I'm not sure that comparing Samsung to Intel was really on target to begin with. Samsung is a huge conglomerate. They are competing with LG not just in things like phones, but also washing machines and televisions. They're competing with Apple in phones and tablets. They're sort of competing with Intel on processors, yet some of their tablets use Intel processors (and going forward more probably will).

Samsung is a completely different beast than Intel. But when it comes to straight up processors and fabs, I'd say Intel has the advantage. Samsung has a lot of different product lines to support. That's why their net income is only about twice Intel's even though their revenue is five times as high.

Still, it's technically true that Samsung is larger than Intel.


RE: Intel is now the underdog
By ritualm on 10/17/2013 8:41:22 PM , Rating: 2
Intel doesn't make TVs, white goods i.e. "smart" fridges, and computers, so it isn't even a valid comparison to Samsung.

You can have Samsung buyout both TSMC and Global Foundries, and still have less total fab capacity combined than Intel all by itself.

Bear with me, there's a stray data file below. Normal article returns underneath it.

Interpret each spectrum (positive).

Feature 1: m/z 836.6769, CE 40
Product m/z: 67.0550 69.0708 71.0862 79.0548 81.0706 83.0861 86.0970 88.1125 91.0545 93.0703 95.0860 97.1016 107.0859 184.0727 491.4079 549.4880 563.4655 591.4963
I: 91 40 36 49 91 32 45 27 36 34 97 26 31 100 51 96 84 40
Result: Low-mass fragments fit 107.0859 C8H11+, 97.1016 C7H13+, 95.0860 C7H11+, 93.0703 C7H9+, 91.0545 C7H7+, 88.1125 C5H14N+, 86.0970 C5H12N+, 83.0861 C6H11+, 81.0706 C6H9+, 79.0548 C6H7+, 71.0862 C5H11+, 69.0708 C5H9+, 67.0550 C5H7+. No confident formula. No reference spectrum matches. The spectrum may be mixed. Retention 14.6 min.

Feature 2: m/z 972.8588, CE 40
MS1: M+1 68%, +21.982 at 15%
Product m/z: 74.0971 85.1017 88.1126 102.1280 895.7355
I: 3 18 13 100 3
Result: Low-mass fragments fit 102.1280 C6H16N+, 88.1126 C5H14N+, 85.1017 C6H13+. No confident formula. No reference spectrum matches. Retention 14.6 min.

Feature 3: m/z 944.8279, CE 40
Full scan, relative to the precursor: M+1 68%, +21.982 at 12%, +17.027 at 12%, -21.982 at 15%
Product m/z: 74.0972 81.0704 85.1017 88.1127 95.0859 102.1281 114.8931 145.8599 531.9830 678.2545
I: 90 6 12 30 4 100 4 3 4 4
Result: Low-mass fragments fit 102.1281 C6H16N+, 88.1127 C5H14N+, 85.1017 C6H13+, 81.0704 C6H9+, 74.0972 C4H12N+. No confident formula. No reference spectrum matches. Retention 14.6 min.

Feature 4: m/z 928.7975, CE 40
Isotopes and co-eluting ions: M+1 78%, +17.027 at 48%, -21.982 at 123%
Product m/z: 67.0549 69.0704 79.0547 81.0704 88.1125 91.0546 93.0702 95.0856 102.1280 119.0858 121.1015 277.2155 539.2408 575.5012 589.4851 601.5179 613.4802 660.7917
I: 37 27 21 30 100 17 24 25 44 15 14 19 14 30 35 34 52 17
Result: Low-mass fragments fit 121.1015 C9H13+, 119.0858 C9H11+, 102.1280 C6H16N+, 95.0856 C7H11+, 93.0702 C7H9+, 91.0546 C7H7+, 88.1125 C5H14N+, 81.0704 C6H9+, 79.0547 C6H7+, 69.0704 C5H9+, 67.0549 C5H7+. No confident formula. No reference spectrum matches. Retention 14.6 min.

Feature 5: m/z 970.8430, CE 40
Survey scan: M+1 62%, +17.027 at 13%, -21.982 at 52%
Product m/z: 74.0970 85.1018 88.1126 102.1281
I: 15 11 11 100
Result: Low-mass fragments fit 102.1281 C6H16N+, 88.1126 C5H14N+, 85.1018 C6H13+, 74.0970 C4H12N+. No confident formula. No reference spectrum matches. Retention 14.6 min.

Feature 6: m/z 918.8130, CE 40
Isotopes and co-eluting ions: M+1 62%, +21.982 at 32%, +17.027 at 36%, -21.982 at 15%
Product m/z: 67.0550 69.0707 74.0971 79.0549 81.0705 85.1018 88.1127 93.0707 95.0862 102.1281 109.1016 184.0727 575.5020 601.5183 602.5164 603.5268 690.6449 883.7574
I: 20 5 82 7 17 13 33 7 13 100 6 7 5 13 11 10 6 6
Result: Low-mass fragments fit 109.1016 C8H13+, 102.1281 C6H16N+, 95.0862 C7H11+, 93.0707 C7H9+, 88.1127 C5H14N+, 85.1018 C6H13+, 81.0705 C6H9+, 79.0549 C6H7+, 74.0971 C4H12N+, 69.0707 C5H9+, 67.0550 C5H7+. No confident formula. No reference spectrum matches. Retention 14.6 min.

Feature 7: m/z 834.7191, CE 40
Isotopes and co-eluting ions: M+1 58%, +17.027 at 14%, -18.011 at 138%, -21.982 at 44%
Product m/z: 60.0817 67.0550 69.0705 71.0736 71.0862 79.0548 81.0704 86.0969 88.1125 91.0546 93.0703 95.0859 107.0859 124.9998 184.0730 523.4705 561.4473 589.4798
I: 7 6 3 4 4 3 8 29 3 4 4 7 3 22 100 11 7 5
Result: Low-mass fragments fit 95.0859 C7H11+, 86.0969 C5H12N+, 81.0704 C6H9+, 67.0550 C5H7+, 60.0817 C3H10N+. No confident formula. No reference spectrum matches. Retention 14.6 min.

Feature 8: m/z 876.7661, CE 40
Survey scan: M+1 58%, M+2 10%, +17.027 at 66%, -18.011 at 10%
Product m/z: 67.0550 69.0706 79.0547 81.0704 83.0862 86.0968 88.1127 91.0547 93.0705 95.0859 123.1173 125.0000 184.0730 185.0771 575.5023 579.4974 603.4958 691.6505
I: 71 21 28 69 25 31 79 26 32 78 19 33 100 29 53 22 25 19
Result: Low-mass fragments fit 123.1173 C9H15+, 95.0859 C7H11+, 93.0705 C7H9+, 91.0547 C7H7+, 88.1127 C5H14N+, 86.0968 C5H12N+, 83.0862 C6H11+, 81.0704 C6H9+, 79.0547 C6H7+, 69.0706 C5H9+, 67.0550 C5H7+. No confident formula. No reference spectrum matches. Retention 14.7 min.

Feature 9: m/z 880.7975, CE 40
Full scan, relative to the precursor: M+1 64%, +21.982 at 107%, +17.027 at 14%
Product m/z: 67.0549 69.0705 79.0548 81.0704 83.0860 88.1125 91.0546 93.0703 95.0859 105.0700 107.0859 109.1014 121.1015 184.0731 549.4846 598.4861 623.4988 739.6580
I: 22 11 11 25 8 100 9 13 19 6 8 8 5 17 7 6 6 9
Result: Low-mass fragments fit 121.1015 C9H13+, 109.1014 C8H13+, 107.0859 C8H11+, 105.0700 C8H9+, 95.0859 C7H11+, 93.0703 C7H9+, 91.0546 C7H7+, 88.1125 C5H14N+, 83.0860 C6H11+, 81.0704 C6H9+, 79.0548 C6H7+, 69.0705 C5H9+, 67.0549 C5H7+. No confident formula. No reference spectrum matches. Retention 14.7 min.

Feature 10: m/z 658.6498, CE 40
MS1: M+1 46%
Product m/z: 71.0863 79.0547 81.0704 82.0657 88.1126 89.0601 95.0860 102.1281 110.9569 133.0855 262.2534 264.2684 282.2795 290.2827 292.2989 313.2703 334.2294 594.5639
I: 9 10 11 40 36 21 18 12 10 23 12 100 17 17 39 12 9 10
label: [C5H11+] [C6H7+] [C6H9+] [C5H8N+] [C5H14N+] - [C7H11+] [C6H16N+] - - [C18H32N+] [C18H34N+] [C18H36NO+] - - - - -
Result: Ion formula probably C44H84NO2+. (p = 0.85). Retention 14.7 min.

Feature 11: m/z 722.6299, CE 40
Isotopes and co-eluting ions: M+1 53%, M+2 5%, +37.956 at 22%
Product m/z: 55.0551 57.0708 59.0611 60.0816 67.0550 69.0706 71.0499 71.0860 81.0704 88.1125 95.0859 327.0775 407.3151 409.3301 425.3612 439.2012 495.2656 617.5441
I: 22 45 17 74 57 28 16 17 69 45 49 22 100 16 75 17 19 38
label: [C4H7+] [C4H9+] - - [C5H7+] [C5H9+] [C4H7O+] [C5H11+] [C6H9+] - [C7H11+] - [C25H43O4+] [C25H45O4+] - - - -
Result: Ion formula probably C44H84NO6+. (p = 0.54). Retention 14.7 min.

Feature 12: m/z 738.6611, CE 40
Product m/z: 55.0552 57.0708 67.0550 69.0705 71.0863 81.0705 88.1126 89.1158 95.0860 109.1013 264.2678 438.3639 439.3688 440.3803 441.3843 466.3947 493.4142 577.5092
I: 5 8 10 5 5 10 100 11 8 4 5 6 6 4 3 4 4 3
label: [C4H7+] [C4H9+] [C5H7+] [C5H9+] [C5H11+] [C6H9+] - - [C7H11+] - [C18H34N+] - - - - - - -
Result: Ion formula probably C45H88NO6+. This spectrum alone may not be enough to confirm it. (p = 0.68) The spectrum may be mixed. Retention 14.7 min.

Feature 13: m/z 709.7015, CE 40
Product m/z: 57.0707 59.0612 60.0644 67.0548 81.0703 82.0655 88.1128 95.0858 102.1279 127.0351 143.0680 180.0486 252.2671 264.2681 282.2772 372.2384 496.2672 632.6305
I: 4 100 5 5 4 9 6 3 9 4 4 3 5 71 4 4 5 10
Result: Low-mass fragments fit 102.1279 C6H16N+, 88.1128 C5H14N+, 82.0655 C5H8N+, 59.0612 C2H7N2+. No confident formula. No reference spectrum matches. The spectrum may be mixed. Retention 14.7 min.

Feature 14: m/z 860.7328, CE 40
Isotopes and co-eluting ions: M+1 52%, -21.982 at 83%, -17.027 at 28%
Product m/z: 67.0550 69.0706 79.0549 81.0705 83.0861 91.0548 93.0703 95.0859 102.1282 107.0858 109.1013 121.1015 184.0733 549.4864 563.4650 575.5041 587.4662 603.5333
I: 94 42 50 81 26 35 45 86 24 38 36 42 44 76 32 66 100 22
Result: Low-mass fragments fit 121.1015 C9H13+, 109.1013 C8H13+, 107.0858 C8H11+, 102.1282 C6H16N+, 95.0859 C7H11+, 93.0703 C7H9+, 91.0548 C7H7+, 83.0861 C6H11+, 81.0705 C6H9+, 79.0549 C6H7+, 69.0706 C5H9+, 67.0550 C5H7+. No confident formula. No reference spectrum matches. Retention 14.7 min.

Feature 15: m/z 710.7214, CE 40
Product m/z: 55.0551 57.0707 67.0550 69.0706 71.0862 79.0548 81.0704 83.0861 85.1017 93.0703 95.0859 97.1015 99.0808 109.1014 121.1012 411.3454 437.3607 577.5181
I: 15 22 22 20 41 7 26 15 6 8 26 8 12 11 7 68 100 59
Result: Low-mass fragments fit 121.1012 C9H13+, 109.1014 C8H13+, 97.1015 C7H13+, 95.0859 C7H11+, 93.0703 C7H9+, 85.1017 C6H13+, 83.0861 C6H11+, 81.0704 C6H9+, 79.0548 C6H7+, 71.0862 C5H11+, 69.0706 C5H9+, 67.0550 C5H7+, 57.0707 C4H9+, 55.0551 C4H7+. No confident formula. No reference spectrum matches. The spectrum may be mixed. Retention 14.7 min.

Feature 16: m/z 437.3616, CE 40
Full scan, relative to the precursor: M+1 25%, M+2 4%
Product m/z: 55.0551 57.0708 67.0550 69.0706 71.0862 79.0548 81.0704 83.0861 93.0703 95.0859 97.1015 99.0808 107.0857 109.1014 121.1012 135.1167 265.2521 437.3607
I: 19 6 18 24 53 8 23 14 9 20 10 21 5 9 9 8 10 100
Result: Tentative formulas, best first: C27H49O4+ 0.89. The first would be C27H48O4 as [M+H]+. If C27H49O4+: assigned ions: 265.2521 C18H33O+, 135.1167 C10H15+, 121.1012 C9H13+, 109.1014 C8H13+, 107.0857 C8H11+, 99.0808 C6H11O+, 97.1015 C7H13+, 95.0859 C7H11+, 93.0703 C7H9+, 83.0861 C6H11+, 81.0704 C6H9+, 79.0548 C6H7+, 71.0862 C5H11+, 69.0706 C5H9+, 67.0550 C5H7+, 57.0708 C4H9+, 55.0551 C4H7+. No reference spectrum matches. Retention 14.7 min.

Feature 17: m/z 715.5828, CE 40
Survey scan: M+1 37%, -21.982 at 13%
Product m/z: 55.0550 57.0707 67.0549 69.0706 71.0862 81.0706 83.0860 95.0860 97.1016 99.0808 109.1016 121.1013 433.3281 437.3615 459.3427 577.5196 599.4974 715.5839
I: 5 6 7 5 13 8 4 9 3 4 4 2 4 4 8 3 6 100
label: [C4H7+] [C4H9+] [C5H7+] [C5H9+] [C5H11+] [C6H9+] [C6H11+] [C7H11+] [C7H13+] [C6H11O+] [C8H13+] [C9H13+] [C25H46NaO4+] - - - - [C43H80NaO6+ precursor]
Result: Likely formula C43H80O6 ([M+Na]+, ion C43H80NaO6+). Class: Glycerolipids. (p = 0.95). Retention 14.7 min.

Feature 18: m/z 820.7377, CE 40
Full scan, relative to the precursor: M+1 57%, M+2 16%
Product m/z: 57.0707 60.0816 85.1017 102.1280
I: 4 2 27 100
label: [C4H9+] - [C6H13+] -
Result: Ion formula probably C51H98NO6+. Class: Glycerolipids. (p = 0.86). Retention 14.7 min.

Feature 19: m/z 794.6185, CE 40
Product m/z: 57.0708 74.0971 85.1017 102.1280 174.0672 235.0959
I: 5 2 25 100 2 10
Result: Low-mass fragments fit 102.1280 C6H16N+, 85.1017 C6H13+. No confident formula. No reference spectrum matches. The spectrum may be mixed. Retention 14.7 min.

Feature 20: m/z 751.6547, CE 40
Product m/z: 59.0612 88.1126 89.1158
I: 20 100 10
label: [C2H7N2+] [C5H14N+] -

RE: Intel is now the underdog
By AntDX316 on 10/17/2013 7:22:19 AM , Rating: 2
it has nothing to do with the processor really

it's the OLED screen no one else has

the black levels of the S4 r so DEEP it's basically off

you cannot get black levels that dark on any other panel

dimming the white levels to make the black darker is cheating and doesn't look right on a scene shifting brights

the white levels are so bright at night in pitch black the samsung startup logo burned my eyes and I couldn't see anything black backlight bleed at all

it's good they are funding their business because OLED TV's and monitors at a low cost would be fantastic


RE: Intel is now the underdog
By inighthawki on 10/17/2013 10:14:17 PM , Rating: 2
quote:
you cannot get black levels that dark on any other panel
Well duh, it's an OLED panel. You can't get any darker than "off"


RE: Intel is now the underdog
By jeffbui on 10/18/2013 1:25:21 PM , Rating: 2
I'm so confused. How did OLEDs contributing to fantastic black levels of the S4 relate to any topic of these threads?